Robin Golden, museum assistant at the Polk County Historical Museum, looks over her shoulder in the basement of the museum. The facility, formerly the Polk County Courthouse, is known to be the site of some strange and ghostly happenings.
By DONNA KELLY
Last Modified: Friday, October 31, 2003 at 7:59 a.m.
BARTOW — Not too long after she began working at the Polk County Historical Museum, Robin Golden started receiving reports that she had left lights burning in the building overnight.
Knowing she had turned out the lights before she left each day, Golden could think of only one explanation for custodians finding the rooms brightly lit — the resident ghosts were playing games with her.
“In this room the lights kept coming on,” Golden said, motioning toward the museum’s video room. “I finally said, `You all have to stop doing this or you will get me in trouble.’ ”
The lights have remained off all night ever since.
These types of experiences were happening in the museum and historical library long before Golden was hired as the museum assistant — incidents that tend to gain prominence around Halloween.
Built during late 1908 and 1909, the domed brick-and-limestone building at Main Street and Broadway Avenue once housed the Polk County Courthouse.
“This has always been a violent place. Violence was on trial,” said Library Manager Joe Spann. “If there would be a focus or nexus for that type of thing, it would be here.”
But during his 20-plus years with the historical library, Spann has always felt safe.
“I’ve been here for hours and hours, and I’ve never felt threatened,” Spann said.
That’s not to say he hasn’t experienced some strange situations.
Approximately 10 years ago, Spann was working alone in his office a couple of hours after the library and museum closed.
“I heard someone walking down the second floor library,” he said, leaning forward in his chair. “I know as sure as I’m sitting here that there was someone in the hallway.”
But no one was. At least no one living.
According to Tampa-based clairvoyant the Rev. Janet Reynolds, who recently visited the old courthouse, Spann could have heard any of 12 different spirits that are in residence.
“I feel some of them are there because they are restless,” she said. “Some of them are there because they want to be there.”
In a building that has been the scene for a lynching, a fatal explosion in the boiler room, viewing area of the body of a slain marshal, and nearly a century of death sentences, there are plenty of stories that conjure the idea of ghosts.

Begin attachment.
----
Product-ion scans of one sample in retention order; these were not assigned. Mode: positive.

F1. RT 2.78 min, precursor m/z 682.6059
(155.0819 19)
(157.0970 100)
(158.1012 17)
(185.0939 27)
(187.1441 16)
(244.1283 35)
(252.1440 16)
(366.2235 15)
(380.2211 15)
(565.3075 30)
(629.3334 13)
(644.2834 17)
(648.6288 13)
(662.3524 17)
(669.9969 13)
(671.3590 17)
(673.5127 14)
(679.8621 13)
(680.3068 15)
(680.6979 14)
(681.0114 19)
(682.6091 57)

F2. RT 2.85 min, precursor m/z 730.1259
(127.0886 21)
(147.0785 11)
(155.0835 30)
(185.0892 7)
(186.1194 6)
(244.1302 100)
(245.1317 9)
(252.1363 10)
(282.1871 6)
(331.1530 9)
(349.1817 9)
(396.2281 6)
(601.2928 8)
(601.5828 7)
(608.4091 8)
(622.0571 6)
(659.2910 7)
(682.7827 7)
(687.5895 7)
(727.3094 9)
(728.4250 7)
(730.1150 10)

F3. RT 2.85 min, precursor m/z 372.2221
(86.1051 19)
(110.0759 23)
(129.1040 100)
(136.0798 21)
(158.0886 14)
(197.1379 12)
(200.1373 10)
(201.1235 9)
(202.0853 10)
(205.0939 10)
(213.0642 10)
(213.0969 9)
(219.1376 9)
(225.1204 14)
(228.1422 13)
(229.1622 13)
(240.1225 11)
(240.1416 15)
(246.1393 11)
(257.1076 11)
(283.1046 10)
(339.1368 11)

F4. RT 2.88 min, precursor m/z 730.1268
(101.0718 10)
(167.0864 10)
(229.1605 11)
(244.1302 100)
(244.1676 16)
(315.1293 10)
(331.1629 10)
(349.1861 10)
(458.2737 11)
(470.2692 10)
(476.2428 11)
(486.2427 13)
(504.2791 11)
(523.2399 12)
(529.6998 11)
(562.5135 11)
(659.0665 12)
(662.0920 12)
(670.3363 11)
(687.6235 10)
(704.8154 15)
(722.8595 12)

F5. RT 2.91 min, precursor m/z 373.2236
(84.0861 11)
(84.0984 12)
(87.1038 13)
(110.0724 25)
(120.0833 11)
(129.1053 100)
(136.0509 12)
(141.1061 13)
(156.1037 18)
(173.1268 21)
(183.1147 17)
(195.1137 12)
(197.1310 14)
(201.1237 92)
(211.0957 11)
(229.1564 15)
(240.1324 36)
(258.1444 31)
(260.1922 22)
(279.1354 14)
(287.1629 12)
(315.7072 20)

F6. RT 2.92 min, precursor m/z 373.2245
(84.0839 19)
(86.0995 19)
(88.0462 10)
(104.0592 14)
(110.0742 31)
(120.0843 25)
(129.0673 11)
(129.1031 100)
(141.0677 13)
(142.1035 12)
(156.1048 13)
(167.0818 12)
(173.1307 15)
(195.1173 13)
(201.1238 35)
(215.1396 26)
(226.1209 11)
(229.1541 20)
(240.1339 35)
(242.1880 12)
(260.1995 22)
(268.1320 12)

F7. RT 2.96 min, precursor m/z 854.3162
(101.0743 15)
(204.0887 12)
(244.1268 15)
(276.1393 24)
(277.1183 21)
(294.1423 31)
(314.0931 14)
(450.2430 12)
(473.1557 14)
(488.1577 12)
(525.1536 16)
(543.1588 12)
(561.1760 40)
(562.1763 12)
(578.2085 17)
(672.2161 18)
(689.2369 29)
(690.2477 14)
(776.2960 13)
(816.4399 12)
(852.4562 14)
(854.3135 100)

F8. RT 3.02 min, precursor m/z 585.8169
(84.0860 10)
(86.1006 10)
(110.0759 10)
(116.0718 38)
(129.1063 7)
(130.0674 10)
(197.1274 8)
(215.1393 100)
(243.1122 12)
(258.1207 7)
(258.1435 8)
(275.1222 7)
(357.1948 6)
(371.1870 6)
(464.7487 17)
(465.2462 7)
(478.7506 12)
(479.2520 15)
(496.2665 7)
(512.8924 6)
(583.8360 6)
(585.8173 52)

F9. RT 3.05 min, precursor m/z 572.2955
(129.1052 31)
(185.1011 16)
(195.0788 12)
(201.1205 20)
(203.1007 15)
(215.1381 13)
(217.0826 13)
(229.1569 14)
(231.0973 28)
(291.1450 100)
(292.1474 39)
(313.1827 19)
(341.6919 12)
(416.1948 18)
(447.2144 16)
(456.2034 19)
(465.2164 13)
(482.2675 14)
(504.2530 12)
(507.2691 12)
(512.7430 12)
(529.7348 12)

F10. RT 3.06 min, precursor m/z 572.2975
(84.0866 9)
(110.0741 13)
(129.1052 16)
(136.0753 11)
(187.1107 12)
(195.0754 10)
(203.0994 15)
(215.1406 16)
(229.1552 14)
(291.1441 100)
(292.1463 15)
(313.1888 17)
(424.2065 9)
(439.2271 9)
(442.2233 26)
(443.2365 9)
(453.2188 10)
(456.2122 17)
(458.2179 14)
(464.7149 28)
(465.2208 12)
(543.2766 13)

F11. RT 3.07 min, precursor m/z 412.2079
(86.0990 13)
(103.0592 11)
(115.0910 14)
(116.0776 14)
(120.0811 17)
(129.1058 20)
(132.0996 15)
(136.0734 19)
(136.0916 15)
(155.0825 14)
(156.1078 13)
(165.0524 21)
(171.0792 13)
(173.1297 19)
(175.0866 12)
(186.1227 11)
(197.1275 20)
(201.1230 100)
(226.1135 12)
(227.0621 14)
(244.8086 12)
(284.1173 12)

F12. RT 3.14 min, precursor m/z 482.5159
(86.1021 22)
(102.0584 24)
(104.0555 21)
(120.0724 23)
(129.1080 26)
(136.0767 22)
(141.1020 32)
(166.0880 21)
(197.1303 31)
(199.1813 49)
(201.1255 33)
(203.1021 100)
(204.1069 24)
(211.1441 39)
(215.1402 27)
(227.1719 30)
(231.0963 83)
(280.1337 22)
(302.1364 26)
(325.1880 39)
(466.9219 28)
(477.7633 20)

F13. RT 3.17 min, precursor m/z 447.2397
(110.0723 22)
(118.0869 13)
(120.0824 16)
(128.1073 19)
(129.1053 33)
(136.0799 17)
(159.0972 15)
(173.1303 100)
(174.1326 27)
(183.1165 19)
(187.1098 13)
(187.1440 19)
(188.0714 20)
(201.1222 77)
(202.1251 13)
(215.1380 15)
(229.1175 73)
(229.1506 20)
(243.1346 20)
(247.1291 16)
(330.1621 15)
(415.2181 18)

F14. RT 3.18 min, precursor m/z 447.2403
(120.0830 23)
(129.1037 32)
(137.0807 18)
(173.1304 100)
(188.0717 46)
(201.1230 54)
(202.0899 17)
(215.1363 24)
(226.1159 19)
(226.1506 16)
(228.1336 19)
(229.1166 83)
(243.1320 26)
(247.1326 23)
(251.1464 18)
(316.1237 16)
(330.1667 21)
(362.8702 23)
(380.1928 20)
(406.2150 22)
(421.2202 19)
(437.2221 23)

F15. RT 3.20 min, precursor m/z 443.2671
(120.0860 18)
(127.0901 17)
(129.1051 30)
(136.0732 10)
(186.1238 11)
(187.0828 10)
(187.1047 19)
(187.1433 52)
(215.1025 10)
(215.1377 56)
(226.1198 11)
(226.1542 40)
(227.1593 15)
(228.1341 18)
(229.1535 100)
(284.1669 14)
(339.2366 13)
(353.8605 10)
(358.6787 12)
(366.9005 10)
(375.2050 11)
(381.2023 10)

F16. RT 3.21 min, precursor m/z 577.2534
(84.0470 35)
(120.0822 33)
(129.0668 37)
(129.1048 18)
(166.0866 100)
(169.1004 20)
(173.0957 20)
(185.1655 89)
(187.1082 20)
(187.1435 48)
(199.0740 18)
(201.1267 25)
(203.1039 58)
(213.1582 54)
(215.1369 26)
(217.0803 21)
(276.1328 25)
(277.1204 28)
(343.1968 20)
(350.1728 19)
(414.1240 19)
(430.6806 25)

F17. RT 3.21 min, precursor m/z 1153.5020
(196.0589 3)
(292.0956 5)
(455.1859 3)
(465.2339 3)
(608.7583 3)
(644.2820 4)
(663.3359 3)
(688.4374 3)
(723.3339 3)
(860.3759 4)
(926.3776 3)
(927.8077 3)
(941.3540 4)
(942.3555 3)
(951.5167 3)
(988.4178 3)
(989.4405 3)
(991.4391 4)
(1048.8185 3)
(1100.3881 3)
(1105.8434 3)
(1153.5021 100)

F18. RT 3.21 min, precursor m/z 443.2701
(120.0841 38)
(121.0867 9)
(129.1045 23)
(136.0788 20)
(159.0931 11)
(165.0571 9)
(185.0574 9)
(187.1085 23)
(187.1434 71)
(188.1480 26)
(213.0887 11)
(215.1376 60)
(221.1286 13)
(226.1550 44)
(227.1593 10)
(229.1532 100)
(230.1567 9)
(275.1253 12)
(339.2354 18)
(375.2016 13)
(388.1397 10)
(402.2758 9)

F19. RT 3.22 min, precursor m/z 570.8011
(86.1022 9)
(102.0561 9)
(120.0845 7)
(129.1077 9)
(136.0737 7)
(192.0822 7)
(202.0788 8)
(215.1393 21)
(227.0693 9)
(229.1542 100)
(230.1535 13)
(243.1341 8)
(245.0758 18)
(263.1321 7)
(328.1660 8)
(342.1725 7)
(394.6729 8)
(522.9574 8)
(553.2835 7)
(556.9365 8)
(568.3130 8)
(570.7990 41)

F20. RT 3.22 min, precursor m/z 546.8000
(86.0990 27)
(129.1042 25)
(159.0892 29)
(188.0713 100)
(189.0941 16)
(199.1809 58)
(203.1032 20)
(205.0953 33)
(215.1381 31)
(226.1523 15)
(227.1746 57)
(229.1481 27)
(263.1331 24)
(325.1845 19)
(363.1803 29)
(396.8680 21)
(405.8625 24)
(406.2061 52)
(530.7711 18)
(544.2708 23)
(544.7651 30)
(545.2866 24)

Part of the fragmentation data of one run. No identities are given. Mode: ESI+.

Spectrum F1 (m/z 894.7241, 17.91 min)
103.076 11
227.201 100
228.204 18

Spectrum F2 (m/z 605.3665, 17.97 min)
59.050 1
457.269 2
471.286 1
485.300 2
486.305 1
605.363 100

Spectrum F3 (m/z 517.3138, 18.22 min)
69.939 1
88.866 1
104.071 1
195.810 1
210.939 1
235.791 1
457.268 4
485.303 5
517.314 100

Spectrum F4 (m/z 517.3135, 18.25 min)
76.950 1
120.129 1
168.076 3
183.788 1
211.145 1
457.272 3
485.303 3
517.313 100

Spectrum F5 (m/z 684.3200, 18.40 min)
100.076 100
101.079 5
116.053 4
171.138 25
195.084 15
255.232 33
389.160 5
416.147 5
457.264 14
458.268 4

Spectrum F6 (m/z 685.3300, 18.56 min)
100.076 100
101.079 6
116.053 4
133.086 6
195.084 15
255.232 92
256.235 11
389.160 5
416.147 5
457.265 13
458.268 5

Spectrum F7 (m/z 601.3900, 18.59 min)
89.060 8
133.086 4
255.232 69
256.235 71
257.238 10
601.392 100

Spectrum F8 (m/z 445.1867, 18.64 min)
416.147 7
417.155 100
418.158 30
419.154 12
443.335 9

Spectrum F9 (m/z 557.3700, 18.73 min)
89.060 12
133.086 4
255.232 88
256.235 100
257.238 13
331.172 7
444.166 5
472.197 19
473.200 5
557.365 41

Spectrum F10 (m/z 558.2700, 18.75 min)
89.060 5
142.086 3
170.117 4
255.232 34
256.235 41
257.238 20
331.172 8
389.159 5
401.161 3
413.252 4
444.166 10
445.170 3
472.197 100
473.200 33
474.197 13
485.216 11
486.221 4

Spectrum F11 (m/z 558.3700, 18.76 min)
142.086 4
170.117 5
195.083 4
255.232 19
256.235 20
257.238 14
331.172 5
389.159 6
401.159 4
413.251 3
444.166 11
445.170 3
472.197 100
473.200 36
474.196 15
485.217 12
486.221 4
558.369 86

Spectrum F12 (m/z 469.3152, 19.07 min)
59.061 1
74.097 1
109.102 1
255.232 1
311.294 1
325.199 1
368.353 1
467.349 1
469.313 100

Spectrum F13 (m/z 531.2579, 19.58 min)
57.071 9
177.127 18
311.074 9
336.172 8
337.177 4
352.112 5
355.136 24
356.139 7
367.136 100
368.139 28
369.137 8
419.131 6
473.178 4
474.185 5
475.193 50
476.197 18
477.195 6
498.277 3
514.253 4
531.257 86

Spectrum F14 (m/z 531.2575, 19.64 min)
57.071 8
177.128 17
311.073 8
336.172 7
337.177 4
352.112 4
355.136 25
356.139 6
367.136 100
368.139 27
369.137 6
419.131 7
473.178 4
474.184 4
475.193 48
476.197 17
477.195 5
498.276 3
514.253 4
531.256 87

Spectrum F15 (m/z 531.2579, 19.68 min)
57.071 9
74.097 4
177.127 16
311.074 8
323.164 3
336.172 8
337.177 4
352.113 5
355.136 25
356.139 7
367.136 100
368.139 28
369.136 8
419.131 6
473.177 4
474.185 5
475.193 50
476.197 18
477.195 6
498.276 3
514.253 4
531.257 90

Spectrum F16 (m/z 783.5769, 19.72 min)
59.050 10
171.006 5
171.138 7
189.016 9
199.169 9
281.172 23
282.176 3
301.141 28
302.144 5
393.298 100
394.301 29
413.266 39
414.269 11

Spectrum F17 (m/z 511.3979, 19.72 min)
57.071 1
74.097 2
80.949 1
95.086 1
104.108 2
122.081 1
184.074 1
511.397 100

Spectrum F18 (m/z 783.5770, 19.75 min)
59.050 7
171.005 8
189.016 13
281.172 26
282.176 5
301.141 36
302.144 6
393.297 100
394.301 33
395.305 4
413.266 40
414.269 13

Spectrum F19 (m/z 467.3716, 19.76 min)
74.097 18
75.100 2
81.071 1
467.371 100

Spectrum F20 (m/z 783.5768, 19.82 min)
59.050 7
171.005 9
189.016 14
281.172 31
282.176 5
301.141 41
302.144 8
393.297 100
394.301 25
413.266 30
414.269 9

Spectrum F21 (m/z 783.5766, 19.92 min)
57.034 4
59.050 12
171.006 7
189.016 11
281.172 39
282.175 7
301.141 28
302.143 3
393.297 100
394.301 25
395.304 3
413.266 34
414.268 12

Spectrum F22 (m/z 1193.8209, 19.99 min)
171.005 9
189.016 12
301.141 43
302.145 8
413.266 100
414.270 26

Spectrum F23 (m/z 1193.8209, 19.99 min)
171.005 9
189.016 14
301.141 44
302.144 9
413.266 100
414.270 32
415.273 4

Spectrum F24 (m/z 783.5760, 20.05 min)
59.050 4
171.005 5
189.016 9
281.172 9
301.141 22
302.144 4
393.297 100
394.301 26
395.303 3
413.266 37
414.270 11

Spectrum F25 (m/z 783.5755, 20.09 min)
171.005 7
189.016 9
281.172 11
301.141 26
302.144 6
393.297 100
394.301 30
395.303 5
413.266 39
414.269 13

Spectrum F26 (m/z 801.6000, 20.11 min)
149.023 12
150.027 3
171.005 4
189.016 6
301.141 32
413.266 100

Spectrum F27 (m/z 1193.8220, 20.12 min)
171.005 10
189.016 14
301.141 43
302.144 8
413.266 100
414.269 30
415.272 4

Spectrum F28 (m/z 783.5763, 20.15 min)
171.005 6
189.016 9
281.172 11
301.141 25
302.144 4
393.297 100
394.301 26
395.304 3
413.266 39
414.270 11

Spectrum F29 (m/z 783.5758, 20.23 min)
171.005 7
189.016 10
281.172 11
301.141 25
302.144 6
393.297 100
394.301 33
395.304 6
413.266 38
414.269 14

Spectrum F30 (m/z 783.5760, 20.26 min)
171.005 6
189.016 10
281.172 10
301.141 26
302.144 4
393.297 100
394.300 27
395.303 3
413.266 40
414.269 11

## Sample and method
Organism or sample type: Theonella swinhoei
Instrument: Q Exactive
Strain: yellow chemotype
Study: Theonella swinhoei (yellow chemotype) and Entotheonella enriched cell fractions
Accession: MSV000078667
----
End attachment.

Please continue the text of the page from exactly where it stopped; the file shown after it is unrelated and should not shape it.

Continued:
In 1955, Judge Curtis Chillingworth and his wife, Mary, disappeared from their beach house in South Florida. Though their bodies were never found, eventually it was discovered that Judge Joseph Peel Jr. had the couple killed.
The Chillingworths were taken out in the Atlantic Ocean, locked in chains, tied to weights and thrown overboard.
Peel’s murder trial was moved to Bartow because of the notoriety of the case in South Florida.
Library and museum employees wonder if the Chillingworths’ spirits are responsible for a couple of unexplained happenings.
“Patrons have heard footsteps behind them and we think it has been Judge Chillingworth,” Golden said.
Patrons, people setting up museum displays, and custodians have also heard these footsteps.
And the judge may be responsible for the malfunction of locks in the building.
“We think the problem we have with locks has to do with the judge,” Spann said. “Some of them don’t operate or operate backwards.
“We keep his picture on the wall upstairs. We want him to know that we recognize he is here,” Spann said.
Golden said other suspicious incidents inside the old courthouse building include the presence of “The Lady in White,” who appears as a human; elevators running without reason; screaming coming from the boiler room; visitors feeling something touching their hair and neck; and cold spots in various rooms.
The areas where Reynolds felt the most foreboding presence were the rotunda, video room and the boiler room.
The rotunda was where the slain marshal laid in state, Golden said.
Reynolds also felt some good vibes.
“The one room I felt good in was an old court room,” Reynolds said. “There was a lot of humor there.”
Like Spann and Golden, Reynolds isn’t afraid to be in the building, even in those areas where she has had negative reactions.
“I didn’t feel any fear. I only felt what happened,” she said.
Golden takes the seemingly paranormal activity in stride and attributes it to the historic atmosphere in the building.
“When you think about what went on in here and how many lives were changed, you can see how they might be trapped spirits,” Golden said. “I believe in angels, so why not believe in spirits?”